Patients with advanced non-small cell lung cancer (NSCLC) who receive treatment live longer than those who remain untreated, but the proportion of NSCLC patients with advanced disease who don’t receive treatment has been rising in the United States.
The findings were revealed in the study “Increasing Rates Of No Treatment In Advanced-Stage Non–Small Cell Lung Cancer Patients: A Propensity-Matched Analysis,” and published in the Journal of Thoracic Oncology.
Lung cancer is the No. 1 cause of cancer-related deaths in the U.S., with an estimated 158,080 people expected to die from the disease in in 2016, according to the American Lung Association. Despite new treatments and an increase in clinical trial enrollment, only 17 percent of patients with advanced NSCLC (stages 3 and 4) live longer than five years after being diagnosed.
Also, although treatment guidelines have been established for each stage of NSCLC, there is still a substantial proportion of patients that do not receive treatment at all.
“Overall, the proportion of untreated patients with NSCLC varies by stage, ranging from 7% to 45%, but in subsets of older, medically inoperable patients, the untreated population can reach as high as 90%,” Elizabeth A. David, MD, from the University of California Davis Medical Center, and colleagues wrote in the study.
“We hypothesized that patients who are older, poorly educated, without health insurance, and with a higher disease stage would have a higher likelihood of being untreated, but we also hypothesized that there are a substantial number of untreated patients who are statistically similar to patients who undergo treatment.”
Using data from the National Cancer Datadase from 1998 to 2012, researchers analyzed several parameters in patients with primary NSCLC, including gender, disease stage, type of treatment (radiation, chemotherapy, or surgery), annual income, education, and year of diagnosis.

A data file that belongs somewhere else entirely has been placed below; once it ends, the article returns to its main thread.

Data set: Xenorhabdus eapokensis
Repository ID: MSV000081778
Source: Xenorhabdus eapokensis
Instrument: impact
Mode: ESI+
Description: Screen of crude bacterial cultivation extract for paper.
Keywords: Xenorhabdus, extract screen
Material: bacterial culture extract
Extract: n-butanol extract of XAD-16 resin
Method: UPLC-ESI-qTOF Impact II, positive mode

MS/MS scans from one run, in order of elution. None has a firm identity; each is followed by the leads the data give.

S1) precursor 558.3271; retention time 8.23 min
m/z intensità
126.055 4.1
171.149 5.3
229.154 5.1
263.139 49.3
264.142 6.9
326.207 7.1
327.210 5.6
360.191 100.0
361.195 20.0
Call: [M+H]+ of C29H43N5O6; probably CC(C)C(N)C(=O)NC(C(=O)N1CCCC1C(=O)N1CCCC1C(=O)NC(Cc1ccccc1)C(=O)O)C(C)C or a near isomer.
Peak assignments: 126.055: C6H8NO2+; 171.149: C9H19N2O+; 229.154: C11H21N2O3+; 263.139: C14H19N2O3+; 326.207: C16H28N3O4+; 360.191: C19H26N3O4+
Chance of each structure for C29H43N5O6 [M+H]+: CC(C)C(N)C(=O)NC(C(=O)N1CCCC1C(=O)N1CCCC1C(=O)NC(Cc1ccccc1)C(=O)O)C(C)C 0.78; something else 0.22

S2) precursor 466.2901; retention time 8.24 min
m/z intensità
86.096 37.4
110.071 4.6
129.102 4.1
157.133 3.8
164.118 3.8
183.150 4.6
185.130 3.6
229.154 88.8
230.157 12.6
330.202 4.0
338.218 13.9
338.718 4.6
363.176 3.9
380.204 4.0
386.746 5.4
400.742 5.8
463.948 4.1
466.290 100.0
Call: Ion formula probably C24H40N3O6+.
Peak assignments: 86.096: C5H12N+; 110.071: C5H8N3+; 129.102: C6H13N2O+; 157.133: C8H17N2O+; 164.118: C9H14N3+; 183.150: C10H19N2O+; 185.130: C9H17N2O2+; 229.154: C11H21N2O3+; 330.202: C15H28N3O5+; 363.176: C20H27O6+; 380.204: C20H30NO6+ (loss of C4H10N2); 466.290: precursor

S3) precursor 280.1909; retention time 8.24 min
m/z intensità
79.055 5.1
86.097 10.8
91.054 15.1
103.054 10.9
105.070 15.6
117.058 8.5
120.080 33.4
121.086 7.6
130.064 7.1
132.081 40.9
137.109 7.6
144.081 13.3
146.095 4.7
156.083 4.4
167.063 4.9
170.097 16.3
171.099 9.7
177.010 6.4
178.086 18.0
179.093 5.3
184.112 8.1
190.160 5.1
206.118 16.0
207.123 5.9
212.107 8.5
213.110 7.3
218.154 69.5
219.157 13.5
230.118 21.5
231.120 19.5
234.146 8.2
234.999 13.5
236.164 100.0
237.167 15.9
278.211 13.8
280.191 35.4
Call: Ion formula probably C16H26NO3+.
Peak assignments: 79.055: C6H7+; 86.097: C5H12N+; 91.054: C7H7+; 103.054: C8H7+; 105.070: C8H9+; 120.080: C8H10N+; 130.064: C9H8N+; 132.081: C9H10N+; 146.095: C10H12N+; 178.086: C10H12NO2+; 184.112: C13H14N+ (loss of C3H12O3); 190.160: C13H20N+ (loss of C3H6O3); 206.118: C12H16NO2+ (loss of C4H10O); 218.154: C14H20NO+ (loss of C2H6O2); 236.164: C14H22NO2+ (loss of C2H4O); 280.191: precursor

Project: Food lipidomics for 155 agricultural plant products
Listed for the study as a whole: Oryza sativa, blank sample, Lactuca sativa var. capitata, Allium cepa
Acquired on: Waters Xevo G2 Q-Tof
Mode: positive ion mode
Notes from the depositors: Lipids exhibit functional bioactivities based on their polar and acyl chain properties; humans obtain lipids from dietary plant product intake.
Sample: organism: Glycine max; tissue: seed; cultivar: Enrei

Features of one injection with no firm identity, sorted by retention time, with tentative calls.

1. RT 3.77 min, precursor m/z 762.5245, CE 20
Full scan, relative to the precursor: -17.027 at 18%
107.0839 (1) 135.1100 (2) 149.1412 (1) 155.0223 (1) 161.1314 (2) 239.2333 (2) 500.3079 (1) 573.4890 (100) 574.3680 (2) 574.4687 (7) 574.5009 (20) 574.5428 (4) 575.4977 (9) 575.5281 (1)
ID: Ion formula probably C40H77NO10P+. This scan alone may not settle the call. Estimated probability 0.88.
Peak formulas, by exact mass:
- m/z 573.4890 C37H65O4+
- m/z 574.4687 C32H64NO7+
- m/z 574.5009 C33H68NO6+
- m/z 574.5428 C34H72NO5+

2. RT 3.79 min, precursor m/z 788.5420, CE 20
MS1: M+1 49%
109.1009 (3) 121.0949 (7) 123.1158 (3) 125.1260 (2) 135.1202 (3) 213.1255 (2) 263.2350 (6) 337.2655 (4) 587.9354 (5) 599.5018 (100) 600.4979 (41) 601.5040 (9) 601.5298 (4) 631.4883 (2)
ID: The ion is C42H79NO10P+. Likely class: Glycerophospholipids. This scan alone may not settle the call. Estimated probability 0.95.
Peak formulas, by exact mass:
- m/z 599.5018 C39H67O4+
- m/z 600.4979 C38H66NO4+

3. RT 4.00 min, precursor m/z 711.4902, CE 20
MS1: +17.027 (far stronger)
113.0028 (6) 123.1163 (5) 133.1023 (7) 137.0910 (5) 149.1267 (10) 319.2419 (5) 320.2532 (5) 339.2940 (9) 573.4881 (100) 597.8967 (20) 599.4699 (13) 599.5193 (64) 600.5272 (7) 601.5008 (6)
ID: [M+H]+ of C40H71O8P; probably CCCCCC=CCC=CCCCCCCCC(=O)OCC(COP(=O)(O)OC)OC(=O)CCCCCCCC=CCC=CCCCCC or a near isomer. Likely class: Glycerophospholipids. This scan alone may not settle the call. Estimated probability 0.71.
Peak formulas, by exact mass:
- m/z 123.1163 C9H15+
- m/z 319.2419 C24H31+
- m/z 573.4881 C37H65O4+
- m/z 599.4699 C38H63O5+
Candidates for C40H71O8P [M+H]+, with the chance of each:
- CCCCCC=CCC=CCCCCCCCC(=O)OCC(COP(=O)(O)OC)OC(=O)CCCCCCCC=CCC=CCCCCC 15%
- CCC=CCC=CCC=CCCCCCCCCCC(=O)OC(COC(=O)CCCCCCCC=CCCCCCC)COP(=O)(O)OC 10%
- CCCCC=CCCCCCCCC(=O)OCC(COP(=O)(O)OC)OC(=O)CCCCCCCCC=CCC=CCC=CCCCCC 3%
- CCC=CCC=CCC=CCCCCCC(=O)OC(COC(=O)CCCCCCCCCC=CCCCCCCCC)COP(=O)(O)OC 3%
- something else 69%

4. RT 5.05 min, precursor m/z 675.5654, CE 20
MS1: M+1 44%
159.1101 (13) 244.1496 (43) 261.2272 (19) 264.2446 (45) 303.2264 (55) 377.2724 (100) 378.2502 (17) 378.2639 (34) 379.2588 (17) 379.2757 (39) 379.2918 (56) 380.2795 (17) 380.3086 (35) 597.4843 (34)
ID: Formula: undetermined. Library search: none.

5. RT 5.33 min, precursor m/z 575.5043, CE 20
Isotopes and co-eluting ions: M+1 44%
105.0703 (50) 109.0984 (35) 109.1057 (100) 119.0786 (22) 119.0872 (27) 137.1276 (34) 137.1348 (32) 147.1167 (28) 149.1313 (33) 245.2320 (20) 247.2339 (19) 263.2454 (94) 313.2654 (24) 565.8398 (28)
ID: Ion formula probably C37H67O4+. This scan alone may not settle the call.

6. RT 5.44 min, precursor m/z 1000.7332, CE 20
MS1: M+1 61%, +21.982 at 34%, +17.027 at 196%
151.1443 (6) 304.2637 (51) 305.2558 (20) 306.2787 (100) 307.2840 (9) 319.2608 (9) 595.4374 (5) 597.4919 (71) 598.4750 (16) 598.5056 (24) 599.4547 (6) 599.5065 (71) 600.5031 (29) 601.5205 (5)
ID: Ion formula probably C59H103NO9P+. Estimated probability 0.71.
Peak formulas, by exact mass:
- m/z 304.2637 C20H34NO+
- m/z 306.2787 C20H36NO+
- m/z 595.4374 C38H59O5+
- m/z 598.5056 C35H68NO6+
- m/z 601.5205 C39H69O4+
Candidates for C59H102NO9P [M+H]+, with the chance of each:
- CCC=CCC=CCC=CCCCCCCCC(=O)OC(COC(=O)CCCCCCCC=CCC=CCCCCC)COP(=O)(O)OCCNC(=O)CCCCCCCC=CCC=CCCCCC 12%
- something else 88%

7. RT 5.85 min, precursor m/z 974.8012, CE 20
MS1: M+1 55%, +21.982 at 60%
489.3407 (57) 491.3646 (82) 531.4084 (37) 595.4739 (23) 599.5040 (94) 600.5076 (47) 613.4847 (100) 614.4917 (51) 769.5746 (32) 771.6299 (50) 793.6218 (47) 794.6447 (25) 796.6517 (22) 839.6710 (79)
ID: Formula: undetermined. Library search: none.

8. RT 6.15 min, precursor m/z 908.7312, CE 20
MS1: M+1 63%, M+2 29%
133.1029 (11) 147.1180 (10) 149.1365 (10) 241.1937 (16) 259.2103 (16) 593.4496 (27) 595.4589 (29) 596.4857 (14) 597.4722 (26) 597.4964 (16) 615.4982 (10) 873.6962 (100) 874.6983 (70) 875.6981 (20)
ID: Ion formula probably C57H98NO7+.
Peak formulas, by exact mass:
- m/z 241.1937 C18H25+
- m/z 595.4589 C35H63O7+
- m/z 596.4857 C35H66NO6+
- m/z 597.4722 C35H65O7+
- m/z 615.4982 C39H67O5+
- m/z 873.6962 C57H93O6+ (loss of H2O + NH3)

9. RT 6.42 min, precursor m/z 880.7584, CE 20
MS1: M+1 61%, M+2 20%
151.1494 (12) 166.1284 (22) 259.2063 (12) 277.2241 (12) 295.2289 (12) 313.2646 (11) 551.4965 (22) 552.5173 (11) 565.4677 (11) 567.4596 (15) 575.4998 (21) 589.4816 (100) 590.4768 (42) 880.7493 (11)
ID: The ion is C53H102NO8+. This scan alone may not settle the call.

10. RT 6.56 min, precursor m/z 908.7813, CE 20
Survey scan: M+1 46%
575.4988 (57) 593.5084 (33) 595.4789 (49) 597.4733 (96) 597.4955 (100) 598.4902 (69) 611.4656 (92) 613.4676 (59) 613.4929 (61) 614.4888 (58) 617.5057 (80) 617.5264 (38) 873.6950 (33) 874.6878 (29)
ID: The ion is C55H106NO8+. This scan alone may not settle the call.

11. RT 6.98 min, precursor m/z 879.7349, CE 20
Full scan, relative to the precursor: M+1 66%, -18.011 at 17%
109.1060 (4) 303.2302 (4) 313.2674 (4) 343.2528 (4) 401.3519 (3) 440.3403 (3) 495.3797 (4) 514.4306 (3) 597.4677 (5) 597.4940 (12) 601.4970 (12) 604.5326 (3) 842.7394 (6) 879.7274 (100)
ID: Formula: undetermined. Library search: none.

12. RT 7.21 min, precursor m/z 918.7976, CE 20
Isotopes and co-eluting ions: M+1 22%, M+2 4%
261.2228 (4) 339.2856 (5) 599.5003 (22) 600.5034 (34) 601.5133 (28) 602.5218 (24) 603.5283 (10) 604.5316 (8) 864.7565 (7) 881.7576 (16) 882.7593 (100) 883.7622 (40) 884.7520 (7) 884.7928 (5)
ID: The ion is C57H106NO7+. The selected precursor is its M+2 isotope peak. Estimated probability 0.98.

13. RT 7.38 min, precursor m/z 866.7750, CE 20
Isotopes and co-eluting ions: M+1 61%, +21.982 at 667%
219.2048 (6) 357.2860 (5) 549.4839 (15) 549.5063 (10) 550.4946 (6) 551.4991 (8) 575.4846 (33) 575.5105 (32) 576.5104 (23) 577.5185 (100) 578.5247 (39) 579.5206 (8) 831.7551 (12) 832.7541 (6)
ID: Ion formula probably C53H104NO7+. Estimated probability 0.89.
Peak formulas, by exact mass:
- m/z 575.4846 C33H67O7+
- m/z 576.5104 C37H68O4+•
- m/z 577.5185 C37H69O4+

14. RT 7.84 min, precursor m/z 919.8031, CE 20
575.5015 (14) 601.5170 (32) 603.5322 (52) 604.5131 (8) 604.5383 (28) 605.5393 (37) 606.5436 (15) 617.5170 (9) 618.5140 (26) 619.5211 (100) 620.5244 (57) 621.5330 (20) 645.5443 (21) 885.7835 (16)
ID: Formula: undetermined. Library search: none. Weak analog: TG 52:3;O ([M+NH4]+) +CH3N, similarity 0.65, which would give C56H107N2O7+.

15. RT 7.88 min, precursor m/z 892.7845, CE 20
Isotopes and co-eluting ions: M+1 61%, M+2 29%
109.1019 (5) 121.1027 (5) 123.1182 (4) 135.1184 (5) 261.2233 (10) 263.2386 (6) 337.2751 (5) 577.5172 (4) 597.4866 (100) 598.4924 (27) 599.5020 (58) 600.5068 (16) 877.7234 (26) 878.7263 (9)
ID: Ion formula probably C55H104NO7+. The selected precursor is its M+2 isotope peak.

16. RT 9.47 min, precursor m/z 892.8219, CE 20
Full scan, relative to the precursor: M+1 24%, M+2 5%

The analysis showed that 21 percent of patients (190,539) had received no treatment and that the more advanced the disease stage, the higher the proportion of untreated patients.
In fact, during the study period, the proportion of untreated patients with stage 1 and 2 NSCLC decreased by 0.66% and 0.23%, respectively. But the proportion of untreated patients with stage 3A and 4 disease increased by 0.21% and 0.4%, respectively.
Across all disease stages, untreated patients were likely to be older and have Medicare instead of private insurance. Results also showed that these patients had significantly shorter overall survival (OS), regardless of age. While treated patients at stage 3A and 4 lived a median of 16.5 months and 9.3 months, respectively, untreated patients lived 6.1 months and 2.0 months, respectively, after diagnosis.
Shorter OS was found to be correlated with several factors, including older age, female gender, nonwhite race, no insurance, low income, low education, earlier year of diagnosis, and higher disease stage.
However, a significant number of untreated patients were matched with treated patients in both stage 3A or 4 in several parameters, suggesting that other factors may be influencing their decision for not receiving treatment.
“It is unrealistic to expect that all patients with lung cancer will be candidates for and choose to undergo treatment for NSCLC, especially those with advanced stage NSCLC,” the researchers wrote. “However, as novel therapies offering improved survival have been introduced, there have also been improvements in supportive care and side effect management that have also improved patient tolerance of standard cytotoxic therapies such as chemotherapy, radiotherapy, and even surgery.”
The researchers said the results were unexpected and that further studies are required to identify additional factors influencing treatment decisions in advanced NSCLC patients, including proximity to treatment, regional treatment variations, and existence of regional treatment resources. In addition, clinicians should carefully assess the benefits and risks of treatment with their patients before they choose to forgo treatment.